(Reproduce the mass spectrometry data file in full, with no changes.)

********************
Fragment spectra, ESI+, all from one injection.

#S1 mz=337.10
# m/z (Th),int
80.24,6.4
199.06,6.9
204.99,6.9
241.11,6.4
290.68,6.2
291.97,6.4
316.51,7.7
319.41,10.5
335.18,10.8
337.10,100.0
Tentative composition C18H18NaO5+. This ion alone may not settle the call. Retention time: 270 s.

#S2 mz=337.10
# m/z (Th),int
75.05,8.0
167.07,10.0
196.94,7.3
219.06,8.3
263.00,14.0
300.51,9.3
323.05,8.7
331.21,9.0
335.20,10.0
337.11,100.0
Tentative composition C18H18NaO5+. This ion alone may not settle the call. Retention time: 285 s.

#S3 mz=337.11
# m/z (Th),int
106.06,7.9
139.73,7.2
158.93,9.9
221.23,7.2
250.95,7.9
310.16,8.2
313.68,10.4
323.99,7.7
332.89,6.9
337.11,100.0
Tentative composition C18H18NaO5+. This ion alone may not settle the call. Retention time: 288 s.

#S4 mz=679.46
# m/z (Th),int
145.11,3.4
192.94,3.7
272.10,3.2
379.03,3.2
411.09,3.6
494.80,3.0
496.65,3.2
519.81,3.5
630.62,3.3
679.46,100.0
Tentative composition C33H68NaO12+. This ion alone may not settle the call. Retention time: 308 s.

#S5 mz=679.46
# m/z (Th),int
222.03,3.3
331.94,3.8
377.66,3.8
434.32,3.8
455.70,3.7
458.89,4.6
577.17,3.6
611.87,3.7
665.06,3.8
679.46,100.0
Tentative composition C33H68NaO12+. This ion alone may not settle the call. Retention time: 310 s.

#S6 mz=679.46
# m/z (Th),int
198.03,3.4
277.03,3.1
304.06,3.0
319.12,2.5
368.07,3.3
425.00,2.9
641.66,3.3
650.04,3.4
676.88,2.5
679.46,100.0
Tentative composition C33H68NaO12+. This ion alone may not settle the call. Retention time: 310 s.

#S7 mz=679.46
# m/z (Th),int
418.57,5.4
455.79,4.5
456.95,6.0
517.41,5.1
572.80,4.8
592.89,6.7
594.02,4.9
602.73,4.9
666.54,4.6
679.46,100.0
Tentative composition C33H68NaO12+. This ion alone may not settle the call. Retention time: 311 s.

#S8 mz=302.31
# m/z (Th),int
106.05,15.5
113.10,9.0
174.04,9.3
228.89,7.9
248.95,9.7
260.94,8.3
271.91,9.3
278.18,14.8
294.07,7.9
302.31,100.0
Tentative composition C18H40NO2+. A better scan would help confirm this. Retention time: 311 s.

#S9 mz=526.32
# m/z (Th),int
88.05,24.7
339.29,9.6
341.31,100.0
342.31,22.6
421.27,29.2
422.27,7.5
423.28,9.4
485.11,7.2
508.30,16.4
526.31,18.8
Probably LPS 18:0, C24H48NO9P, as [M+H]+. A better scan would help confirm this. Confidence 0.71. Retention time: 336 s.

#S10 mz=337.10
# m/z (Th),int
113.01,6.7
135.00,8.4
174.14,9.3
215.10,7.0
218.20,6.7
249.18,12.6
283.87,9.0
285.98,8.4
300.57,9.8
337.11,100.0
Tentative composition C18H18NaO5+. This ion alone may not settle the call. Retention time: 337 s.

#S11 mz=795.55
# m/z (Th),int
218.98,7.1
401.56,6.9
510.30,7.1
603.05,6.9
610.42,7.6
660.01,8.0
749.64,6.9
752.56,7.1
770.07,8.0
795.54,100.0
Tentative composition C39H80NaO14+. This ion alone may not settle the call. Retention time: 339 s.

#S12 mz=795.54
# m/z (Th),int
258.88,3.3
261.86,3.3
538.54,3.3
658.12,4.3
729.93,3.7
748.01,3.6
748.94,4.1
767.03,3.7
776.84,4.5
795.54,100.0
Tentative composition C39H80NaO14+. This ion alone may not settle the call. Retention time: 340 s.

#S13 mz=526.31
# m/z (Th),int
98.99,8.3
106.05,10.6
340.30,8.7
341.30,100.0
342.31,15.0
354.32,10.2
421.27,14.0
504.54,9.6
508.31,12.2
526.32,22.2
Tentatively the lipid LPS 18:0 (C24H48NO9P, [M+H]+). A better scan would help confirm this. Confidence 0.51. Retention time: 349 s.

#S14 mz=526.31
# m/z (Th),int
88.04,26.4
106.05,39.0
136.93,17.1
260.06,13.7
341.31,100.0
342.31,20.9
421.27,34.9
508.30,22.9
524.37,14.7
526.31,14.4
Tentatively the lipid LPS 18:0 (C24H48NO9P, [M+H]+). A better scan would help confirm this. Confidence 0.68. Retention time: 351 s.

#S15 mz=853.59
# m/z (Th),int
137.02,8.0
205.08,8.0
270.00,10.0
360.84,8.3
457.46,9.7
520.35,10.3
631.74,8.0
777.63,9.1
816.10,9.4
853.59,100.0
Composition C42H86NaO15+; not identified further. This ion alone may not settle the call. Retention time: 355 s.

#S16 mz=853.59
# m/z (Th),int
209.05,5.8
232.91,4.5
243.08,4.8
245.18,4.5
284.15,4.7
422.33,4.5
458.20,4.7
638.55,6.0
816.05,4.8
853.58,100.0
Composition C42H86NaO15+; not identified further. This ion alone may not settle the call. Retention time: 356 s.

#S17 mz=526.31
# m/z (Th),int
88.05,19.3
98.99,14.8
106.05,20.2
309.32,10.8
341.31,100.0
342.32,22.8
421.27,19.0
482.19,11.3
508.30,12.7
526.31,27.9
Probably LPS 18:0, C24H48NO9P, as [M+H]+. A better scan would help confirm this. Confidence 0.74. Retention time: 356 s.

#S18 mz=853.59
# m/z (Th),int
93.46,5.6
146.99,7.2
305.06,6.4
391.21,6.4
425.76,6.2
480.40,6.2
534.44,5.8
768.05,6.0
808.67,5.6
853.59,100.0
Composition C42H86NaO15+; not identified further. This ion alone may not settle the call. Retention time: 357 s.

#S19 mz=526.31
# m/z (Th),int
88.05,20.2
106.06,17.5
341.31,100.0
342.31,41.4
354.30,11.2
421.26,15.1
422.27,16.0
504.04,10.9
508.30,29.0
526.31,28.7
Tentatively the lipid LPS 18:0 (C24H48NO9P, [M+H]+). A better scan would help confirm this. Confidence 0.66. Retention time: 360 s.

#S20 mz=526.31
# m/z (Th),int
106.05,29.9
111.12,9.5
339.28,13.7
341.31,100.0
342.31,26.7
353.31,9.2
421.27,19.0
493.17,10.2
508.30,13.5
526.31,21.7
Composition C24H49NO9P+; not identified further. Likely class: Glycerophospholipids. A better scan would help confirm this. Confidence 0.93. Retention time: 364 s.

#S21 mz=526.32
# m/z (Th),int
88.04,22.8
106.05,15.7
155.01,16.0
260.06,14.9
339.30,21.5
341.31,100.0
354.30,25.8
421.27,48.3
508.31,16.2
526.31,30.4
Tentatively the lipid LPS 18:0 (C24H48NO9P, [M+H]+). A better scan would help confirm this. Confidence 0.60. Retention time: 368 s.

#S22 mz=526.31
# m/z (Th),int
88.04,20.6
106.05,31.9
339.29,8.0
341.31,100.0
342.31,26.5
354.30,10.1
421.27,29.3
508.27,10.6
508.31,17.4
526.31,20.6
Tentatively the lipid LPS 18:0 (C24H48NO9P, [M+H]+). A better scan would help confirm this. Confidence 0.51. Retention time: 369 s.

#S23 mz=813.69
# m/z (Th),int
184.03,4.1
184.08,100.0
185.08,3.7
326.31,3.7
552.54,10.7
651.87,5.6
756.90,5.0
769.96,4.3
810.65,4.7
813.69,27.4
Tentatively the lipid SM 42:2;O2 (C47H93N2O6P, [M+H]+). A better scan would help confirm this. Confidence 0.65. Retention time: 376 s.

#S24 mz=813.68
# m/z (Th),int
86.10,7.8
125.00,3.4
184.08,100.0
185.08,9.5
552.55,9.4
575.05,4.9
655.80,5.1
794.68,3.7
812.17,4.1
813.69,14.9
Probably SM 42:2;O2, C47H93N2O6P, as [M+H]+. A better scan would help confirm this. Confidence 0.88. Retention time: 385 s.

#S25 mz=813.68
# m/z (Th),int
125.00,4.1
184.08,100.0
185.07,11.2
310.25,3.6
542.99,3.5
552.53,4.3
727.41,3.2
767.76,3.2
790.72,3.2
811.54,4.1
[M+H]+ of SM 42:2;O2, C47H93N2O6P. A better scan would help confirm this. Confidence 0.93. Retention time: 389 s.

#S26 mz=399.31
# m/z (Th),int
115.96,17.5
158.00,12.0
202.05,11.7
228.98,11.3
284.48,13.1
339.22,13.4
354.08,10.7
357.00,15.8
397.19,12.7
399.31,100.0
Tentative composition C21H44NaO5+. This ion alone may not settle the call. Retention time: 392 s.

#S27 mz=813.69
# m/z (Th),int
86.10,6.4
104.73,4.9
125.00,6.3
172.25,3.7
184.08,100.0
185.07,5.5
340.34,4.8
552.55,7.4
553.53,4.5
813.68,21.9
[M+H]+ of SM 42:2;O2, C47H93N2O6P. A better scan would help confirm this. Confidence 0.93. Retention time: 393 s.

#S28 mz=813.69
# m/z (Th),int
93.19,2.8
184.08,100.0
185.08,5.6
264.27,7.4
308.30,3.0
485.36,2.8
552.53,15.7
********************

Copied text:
Fragment spectra, ESI+, all from one injection.

#S1 mz=337.10
# m/z (Th),int
80.24,6.4
199.06,6.9
204.99,6.9
241.11,6.4
290.68,6.2
291.97,6.4
316.51,7.7
319.41,10.5
335.18,10.8
337.10,100.0
Tentative composition C18H18NaO5+. This ion alone may not settle the call. Retention time: 270 s.

#S2 mz=337.10
# m/z (Th),int
75.05,8.0
167.07,10.0
196.94,7.3
219.06,8.3
263.00,14.0
300.51,9.3
323.05,8.7
331.21,9.0
335.20,10.0
337.11,100.0
Tentative composition C18H18NaO5+. This ion alone may not settle the call. Retention time: 285 s.

#S3 mz=337.11
# m/z (Th),int
106.06,7.9
139.73,7.2
158.93,9.9
221.23,7.2
250.95,7.9
310.16,8.2
313.68,10.4
323.99,7.7
332.89,6.9
337.11,100.0
Tentative composition C18H18NaO5+. This ion alone may not settle the call. Retention time: 288 s.

#S4 mz=679.46
# m/z (Th),int
145.11,3.4
192.94,3.7
272.10,3.2
379.03,3.2
411.09,3.6
494.80,3.0
496.65,3.2
519.81,3.5
630.62,3.3
679.46,100.0
Tentative composition C33H68NaO12+. This ion alone may not settle the call. Retention time: 308 s.

#S5 mz=679.46
# m/z (Th),int
222.03,3.3
331.94,3.8
377.66,3.8
434.32,3.8
455.70,3.7
458.89,4.6
577.17,3.6
611.87,3.7
665.06,3.8
679.46,100.0
Tentative composition C33H68NaO12+. This ion alone may not settle the call. Retention time: 310 s.

#S6 mz=679.46
# m/z (Th),int
198.03,3.4
277.03,3.1
304.06,3.0
319.12,2.5
368.07,3.3
425.00,2.9
641.66,3.3
650.04,3.4
676.88,2.5
679.46,100.0
Tentative composition C33H68NaO12+. This ion alone may not settle the call. Retention time: 310 s.

#S7 mz=679.46
# m/z (Th),int
418.57,5.4
455.79,4.5
456.95,6.0
517.41,5.1
572.80,4.8
592.89,6.7
594.02,4.9
602.73,4.9
666.54,4.6
679.46,100.0
Tentative composition C33H68NaO12+. This ion alone may not settle the call. Retention time: 311 s.

#S8 mz=302.31
# m/z (Th),int
106.05,15.5
113.10,9.0
174.04,9.3
228.89,7.9
248.95,9.7
260.94,8.3
271.91,9.3
278.18,14.8
294.07,7.9
302.31,100.0
Tentative composition C18H40NO2+. A better scan would help confirm this. Retention time: 311 s.

#S9 mz=526.32
# m/z (Th),int
88.05,24.7
339.29,9.6
341.31,100.0
342.31,22.6
421.27,29.2
422.27,7.5
423.28,9.4
485.11,7.2
508.30,16.4
526.31,18.8
Probably LPS 18:0, C24H48NO9P, as [M+H]+. A better scan would help confirm this. Confidence 0.71. Retention time: 336 s.

#S10 mz=337.10
# m/z (Th),int
113.01,6.7
135.00,8.4
174.14,9.3
215.10,7.0
218.20,6.7
249.18,12.6
283.87,9.0
285.98,8.4
300.57,9.8
337.11,100.0
Tentative composition C18H18NaO5+. This ion alone may not settle the call. Retention time: 337 s.

#S11 mz=795.55
# m/z (Th),int
218.98,7.1
401.56,6.9
510.30,7.1
603.05,6.9
610.42,7.6
660.01,8.0
749.64,6.9
752.56,7.1
770.07,8.0
795.54,100.0
Tentative composition C39H80NaO14+. This ion alone may not settle the call. Retention time: 339 s.

#S12 mz=795.54
# m/z (Th),int
258.88,3.3
261.86,3.3
538.54,3.3
658.12,4.3
729.93,3.7
748.01,3.6
748.94,4.1
767.03,3.7
776.84,4.5
795.54,100.0
Tentative composition C39H80NaO14+. This ion alone may not settle the call. Retention time: 340 s.

#S13 mz=526.31
# m/z (Th),int
98.99,8.3
106.05,10.6
340.30,8.7
341.30,100.0
342.31,15.0
354.32,10.2
421.27,14.0
504.54,9.6
508.31,12.2
526.32,22.2
Tentatively the lipid LPS 18:0 (C24H48NO9P, [M+H]+). A better scan would help confirm this. Confidence 0.51. Retention time: 349 s.

#S14 mz=526.31
# m/z (Th),int
88.04,26.4
106.05,39.0
136.93,17.1
260.06,13.7
341.31,100.0
342.31,20.9
421.27,34.9
508.30,22.9
524.37,14.7
526.31,14.4
Tentatively the lipid LPS 18:0 (C24H48NO9P, [M+H]+). A better scan would help confirm this. Confidence 0.68. Retention time: 351 s.

#S15 mz=853.59
# m/z (Th),int
137.02,8.0
205.08,8.0
270.00,10.0
360.84,8.3
457.46,9.7
520.35,10.3
631.74,8.0
777.63,9.1
816.10,9.4
853.59,100.0
Composition C42H86NaO15+; not identified further. This ion alone may not settle the call. Retention time: 355 s.

#S16 mz=853.59
# m/z (Th),int
209.05,5.8
232.91,4.5
243.08,4.8
245.18,4.5
284.15,4.7
422.33,4.5
458.20,4.7
638.55,6.0
816.05,4.8
853.58,100.0
Composition C42H86NaO15+; not identified further. This ion alone may not settle the call. Retention time: 356 s.

#S17 mz=526.31
# m/z (Th),int
88.05,19.3
98.99,14.8
106.05,20.2
309.32,10.8
341.31,100.0
342.32,22.8
421.27,19.0
482.19,11.3
508.30,12.7
526.31,27.9
Probably LPS 18:0, C24H48NO9P, as [M+H]+. A better scan would help confirm this. Confidence 0.74. Retention time: 356 s.

#S18 mz=853.59
# m/z (Th),int
93.46,5.6
146.99,7.2
305.06,6.4
391.21,6.4
425.76,6.2
480.40,6.2
534.44,5.8
768.05,6.0
808.67,5.6
853.59,100.0
Composition C42H86NaO15+; not identified further. This ion alone may not settle the call. Retention time: 357 s.

#S19 mz=526.31
# m/z (Th),int
88.05,20.2
106.06,17.5
341.31,100.0
342.31,41.4
354.30,11.2
421.26,15.1
422.27,16.0
504.04,10.9
508.30,29.0
526.31,28.7
Tentatively the lipid LPS 18:0 (C24H48NO9P, [M+H]+). A better scan would help confirm this. Confidence 0.66. Retention time: 360 s.

#S20 mz=526.31
# m/z (Th),int
106.05,29.9
111.12,9.5
339.28,13.7
341.31,100.0
342.31,26.7
353.31,9.2
421.27,19.0
493.17,10.2
508.30,13.5
526.31,21.7
Composition C24H49NO9P+; not identified further. Likely class: Glycerophospholipids. A better scan would help confirm this. Confidence 0.93. Retention time: 364 s.

#S21 mz=526.32
# m/z (Th),int
88.04,22.8
106.05,15.7
155.01,16.0
260.06,14.9
339.30,21.5
341.31,100.0
354.30,25.8
421.27,48.3
508.31,16.2
526.31,30.4
Tentatively the lipid LPS 18:0 (C24H48NO9P, [M+H]+). A better scan would help confirm this. Confidence 0.60. Retention time: 368 s.

#S22 mz=526.31
# m/z (Th),int
88.04,20.6
106.05,31.9
339.29,8.0
341.31,100.0
342.31,26.5
354.30,10.1
421.27,29.3
508.27,10.6
508.31,17.4
526.31,20.6
Tentatively the lipid LPS 18:0 (C24H48NO9P, [M+H]+). A better scan would help confirm this. Confidence 0.51. Retention time: 369 s.

#S23 mz=813.69
# m/z (Th),int
184.03,4.1
184.08,100.0
185.08,3.7
326.31,3.7
552.54,10.7
651.87,5.6
756.90,5.0
769.96,4.3
810.65,4.7
813.69,27.4
Tentatively the lipid SM 42:2;O2 (C47H93N2O6P, [M+H]+). A better scan would help confirm this. Confidence 0.65. Retention time: 376 s.

#S24 mz=813.68
# m/z (Th),int
86.10,7.8
125.00,3.4
184.08,100.0
185.08,9.5
552.55,9.4
575.05,4.9
655.80,5.1
794.68,3.7
812.17,4.1
813.69,14.9
Probably SM 42:2;O2, C47H93N2O6P, as [M+H]+. A better scan would help confirm this. Confidence 0.88. Retention time: 385 s.

#S25 mz=813.68
# m/z (Th),int
125.00,4.1
184.08,100.0
185.07,11.2
310.25,3.6
542.99,3.5
552.53,4.3
727.41,3.2
767.76,3.2
790.72,3.2
811.54,4.1
[M+H]+ of SM 42:2;O2, C47H93N2O6P. A better scan would help confirm this. Confidence 0.93. Retention time: 389 s.

#S26 mz=399.31
# m/z (Th),int
115.96,17.5
158.00,12.0
202.05,11.7
228.98,11.3
284.48,13.1
339.22,13.4
354.08,10.7
357.00,15.8
397.19,12.7
399.31,100.0
Tentative composition C21H44NaO5+. This ion alone may not settle the call. Retention time: 392 s.

#S27 mz=813.69
# m/z (Th),int
86.10,6.4
104.73,4.9
125.00,6.3
172.25,3.7
184.08,100.0
185.07,5.5
340.34,4.8
552.55,7.4
553.53,4.5
813.68,21.9
[M+H]+ of SM 42:2;O2, C47H93N2O6P. A better scan would help confirm this. Confidence 0.93. Retention time: 393 s.

#S28 mz=813.69
# m/z (Th),int
93.19,2.8
184.08,100.0
185.08,5.6
264.27,7.4
308.30,3.0
485.36,2.8
552.53,15.7